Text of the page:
In my experience, writers are friendly, fun people who love to talk about their passions. Always, these conversations started as a "thanks for writing such a great book/story -- I really enjoyed it" from me. I think everybody appreciates thanks, and loves to know that their work has made a difference in another person's life.

However, I would never presume to ask for tips or referrals. Chatting about fun stuff is one thing, but assuming they'll be willing to help me with my career is too off-putting for me to think about. I can get where they are the same way they did it: Hard work, research, taking risks, and persistence.


Or are there just so many hangers-on that these folks live like hermits, sequestered months on end in their book-lined studies?

Haha -- no. Professional writers are all over the place, leading nice, normal social lives with their friends and families. They're probably sitting at the next booth in the restaurant, perusing the shelves at book stores right next to you, and taking too long to write a check at the grocery store while you wait impatiently.

They aren't different or special or mystical or shining with glory -- they're just hard workers.

bearilou
02-05-2010, 08:54 PM
I was raised to say "thank you," so whenever I finish reading an unfamiliar writer's work that I really enjoyed, I always take the time to contact them via web sites or blogs and say thanks. It's always a sincere thanks, too.


I have a favorite book that I want to write the author and tell them just how much I enjoyed it. Sadly, I can't find a website or blog or anything about them. My desperate attempt will be to try to find something through the publisher but they are also small. *flails*

I'll keep trying, though, because it's important to me to let the author know how much I loved the story and the character.

/derail

Wayne K
02-05-2010, 09:26 PM
You'll probably get far better advice by reading the Learn Writing with Uncle Jim thread and all the stickies in SYW.
This, a thousand times.

Wayne K
02-05-2010, 09:27 PM
I'm convinced famous authors hang on forums, just like this one. But not using their real name. You might already have gotten some advice from a famous author and not know about it.
This, but not a thousand times. A few times.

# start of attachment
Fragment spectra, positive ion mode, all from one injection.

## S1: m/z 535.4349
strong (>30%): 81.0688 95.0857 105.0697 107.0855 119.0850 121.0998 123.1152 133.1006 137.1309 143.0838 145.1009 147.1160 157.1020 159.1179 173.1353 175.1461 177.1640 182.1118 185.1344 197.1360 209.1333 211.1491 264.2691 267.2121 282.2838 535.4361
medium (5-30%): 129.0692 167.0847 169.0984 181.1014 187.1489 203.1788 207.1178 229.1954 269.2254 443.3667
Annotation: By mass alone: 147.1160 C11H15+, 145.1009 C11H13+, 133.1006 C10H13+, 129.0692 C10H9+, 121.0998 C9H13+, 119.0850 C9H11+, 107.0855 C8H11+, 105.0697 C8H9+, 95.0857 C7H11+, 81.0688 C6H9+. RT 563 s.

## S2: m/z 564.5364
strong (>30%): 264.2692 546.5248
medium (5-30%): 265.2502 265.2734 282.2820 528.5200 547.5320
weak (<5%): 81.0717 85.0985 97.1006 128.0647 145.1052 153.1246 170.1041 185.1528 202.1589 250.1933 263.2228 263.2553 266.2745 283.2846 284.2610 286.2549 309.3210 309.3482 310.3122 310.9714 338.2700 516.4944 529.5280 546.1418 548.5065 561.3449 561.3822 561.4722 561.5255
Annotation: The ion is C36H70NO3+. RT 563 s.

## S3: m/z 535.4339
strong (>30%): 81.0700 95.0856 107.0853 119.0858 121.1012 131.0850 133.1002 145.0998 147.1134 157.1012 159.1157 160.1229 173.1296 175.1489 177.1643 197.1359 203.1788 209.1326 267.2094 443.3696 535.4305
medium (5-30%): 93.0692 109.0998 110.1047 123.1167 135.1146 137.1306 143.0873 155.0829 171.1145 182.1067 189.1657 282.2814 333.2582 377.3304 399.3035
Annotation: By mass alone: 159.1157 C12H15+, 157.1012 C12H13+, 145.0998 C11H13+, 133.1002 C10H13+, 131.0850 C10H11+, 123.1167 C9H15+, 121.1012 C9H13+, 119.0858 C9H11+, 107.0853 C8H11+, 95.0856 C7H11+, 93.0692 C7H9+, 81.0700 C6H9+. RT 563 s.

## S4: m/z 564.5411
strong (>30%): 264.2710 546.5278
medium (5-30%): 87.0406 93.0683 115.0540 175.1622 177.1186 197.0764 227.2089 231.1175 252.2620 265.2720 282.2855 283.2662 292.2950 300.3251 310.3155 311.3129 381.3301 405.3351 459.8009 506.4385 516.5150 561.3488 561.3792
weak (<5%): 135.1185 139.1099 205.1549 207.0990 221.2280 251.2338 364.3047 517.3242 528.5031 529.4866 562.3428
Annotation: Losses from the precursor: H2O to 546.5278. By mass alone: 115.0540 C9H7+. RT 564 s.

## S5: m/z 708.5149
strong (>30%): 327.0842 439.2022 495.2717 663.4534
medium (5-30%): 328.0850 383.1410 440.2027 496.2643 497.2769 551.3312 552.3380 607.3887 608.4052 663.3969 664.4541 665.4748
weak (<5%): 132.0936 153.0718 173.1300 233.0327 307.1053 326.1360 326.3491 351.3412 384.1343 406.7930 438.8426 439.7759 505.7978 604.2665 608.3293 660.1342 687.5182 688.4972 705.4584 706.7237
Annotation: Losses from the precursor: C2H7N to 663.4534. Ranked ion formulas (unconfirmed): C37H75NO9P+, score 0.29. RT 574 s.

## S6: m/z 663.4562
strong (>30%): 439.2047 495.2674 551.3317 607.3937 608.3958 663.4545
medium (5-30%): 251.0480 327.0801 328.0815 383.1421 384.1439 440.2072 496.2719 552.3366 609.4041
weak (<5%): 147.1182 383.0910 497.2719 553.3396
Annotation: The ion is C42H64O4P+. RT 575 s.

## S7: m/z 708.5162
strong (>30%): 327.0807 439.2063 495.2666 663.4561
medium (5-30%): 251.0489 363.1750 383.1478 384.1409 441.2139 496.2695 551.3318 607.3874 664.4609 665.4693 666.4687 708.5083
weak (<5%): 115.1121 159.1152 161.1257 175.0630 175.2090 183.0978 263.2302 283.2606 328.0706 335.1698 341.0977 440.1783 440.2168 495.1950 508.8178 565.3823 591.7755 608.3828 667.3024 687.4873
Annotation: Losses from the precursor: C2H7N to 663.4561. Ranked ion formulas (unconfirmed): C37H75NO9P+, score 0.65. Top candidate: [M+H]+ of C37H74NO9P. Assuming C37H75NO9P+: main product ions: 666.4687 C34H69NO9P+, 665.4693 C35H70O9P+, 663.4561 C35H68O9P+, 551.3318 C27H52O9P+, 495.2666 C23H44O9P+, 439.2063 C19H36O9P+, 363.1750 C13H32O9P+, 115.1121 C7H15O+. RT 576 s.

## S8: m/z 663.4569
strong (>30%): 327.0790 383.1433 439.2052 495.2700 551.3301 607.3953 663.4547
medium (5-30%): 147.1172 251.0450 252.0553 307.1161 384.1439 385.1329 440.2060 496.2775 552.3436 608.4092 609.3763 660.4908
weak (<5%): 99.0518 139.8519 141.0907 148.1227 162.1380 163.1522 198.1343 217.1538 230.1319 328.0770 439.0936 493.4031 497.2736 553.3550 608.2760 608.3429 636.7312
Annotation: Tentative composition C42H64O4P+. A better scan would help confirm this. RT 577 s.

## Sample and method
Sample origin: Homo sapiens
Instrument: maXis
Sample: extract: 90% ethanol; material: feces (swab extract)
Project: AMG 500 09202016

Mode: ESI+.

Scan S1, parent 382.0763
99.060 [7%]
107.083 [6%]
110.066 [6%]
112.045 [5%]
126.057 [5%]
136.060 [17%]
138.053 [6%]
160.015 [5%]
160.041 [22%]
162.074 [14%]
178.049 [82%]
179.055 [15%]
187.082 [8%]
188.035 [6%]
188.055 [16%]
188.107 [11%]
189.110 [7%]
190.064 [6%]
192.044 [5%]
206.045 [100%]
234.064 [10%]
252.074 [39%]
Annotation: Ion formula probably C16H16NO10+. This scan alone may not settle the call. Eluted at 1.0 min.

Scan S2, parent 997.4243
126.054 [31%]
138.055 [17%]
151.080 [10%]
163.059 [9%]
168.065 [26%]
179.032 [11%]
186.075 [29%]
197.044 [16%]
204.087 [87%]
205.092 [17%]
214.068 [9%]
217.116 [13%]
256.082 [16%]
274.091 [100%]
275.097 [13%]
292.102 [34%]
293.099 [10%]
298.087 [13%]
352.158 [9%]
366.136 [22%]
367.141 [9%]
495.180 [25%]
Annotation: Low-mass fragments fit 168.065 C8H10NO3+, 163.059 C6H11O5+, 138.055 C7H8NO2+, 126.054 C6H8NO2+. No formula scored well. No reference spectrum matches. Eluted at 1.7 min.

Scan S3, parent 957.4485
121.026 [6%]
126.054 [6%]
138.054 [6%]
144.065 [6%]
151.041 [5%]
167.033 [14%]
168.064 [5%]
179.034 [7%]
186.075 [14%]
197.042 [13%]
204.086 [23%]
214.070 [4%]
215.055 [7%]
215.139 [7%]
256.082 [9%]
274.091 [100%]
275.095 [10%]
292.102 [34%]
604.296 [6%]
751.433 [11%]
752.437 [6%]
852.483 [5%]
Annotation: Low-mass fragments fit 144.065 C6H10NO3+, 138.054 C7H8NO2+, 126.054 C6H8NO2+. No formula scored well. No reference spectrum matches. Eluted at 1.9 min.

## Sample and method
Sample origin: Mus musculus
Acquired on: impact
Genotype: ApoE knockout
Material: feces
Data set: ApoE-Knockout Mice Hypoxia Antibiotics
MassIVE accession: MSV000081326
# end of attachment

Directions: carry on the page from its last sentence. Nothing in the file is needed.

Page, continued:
IceCreamEmpress
02-05-2010, 10:00 PM
I'm convinced famous authors hang on forums, just like this one. But not using their real name.

Or using their real names. Nora Roberts (the biggest-selling US romance writer) is a beloved commenter on romance boards under her own name.

augusto
02-05-2010, 11:25 PM
Years ago I attended a conference in Grand Forks, ND, because Raymond Carver was to be there. We had a mutual mentor in John Gardner, who had published my first story. Carver only made it for the last day. I finally found him at a party, with his coat on and anxious to leave. When I mentioned my small connection with Gardner, Carver took off his coat, told his ride to wait and talked with me for ten minutes. Very cool man...

brainstorm77
02-05-2010, 11:27 PM
I have received an email from Charlaine Harris. I sent her an email through her website asking how she keeps her storylines straight and how she goes about editing. She replied with a great email.

Midnight Star
02-05-2010, 11:38 PM
I've been able to contact an author, but that's because my friend personally knows him.

Jamesaritchie
02-06-2010, 12:26 AM
I grew up in Idaho, not too far from Ketchum, where Earnest Hemmingway spent his last few years (and where he took his own life). Locals said he was a regular at a couple of the bars there. Of course, I wasn't allowed in those bars (being all of five years old).

Are there still places where the writing illuminati hang out--where a guy could offer to buy a drink or ten in exchange for some sage advice and even a referral to an agent (LOL)?

I suppose nobody has listed phone numbers or addresses these days, but have any of you made contact with some of your literary heroes?

Or are there just so many hangers-on that these folks live like hermits, sequestered months on end in their book-lined studies?



It's actually pretty easy to meet famous writers, if you live where they do, but I would never try to meet one for the sake of getting advice or a referal. It doesn't take much of that attitude to turn a writer into a hermit.

brainstorm77
02-06-2010, 12:28 AM
I've also been in contact with a mid list romance author through her website. She's been great for answering questions about writing etc...

DWSTXS
02-06-2010, 01:40 AM
I think Stephen King hangs out here on AW

KathleenD
02-06-2010, 02:28 AM
Or using their real names. Nora Roberts (the biggest-selling US romance writer) is a beloved commenter on romance boards under her own name.

She's got a hide like a rhinocerous - when the "Harlequin Horizons" thing first hit, she posted at the Smart Bitches Trashy Books thread, and came under quite a bit of fire from someone who thinks NY publishing is materially different with fewer opportunities than it was when Ms. Roberts started writing.

"La Nora" gave as good as she got, too.

Libbie
02-06-2010, 05:11 AM
She's got a hide like a rhinocerous - when the "Harlequin Horizons" thing first hit, she posted at the Smart Bitches Trashy Books thread, and came under quite a bit of fire from someone who thinks NY publishing is materially different with fewer opportunities than it was when Ms. Roberts started writing.

"La Nora" gave as good as she got, too.

I love her for that alone. The Horizons thing made me cringe.

Libbie
02-06-2010, 05:12 AM
Oh, I should also point out that working in a book store is a great way to meet local writers. We all love books, right? I met Greg Bear and Susan Wiggs while I was a temp at a book store. They were both really cool.

C.bronco
02-06-2010, 05:25 AM
I grew up in Idaho, not too far from Ketchum, where Earnest Hemmingway spent his last few years (and where he took his own life). Locals said he was a regular at a couple of the bars there. Of course, I wasn't allowed in those bars (being all of five years old).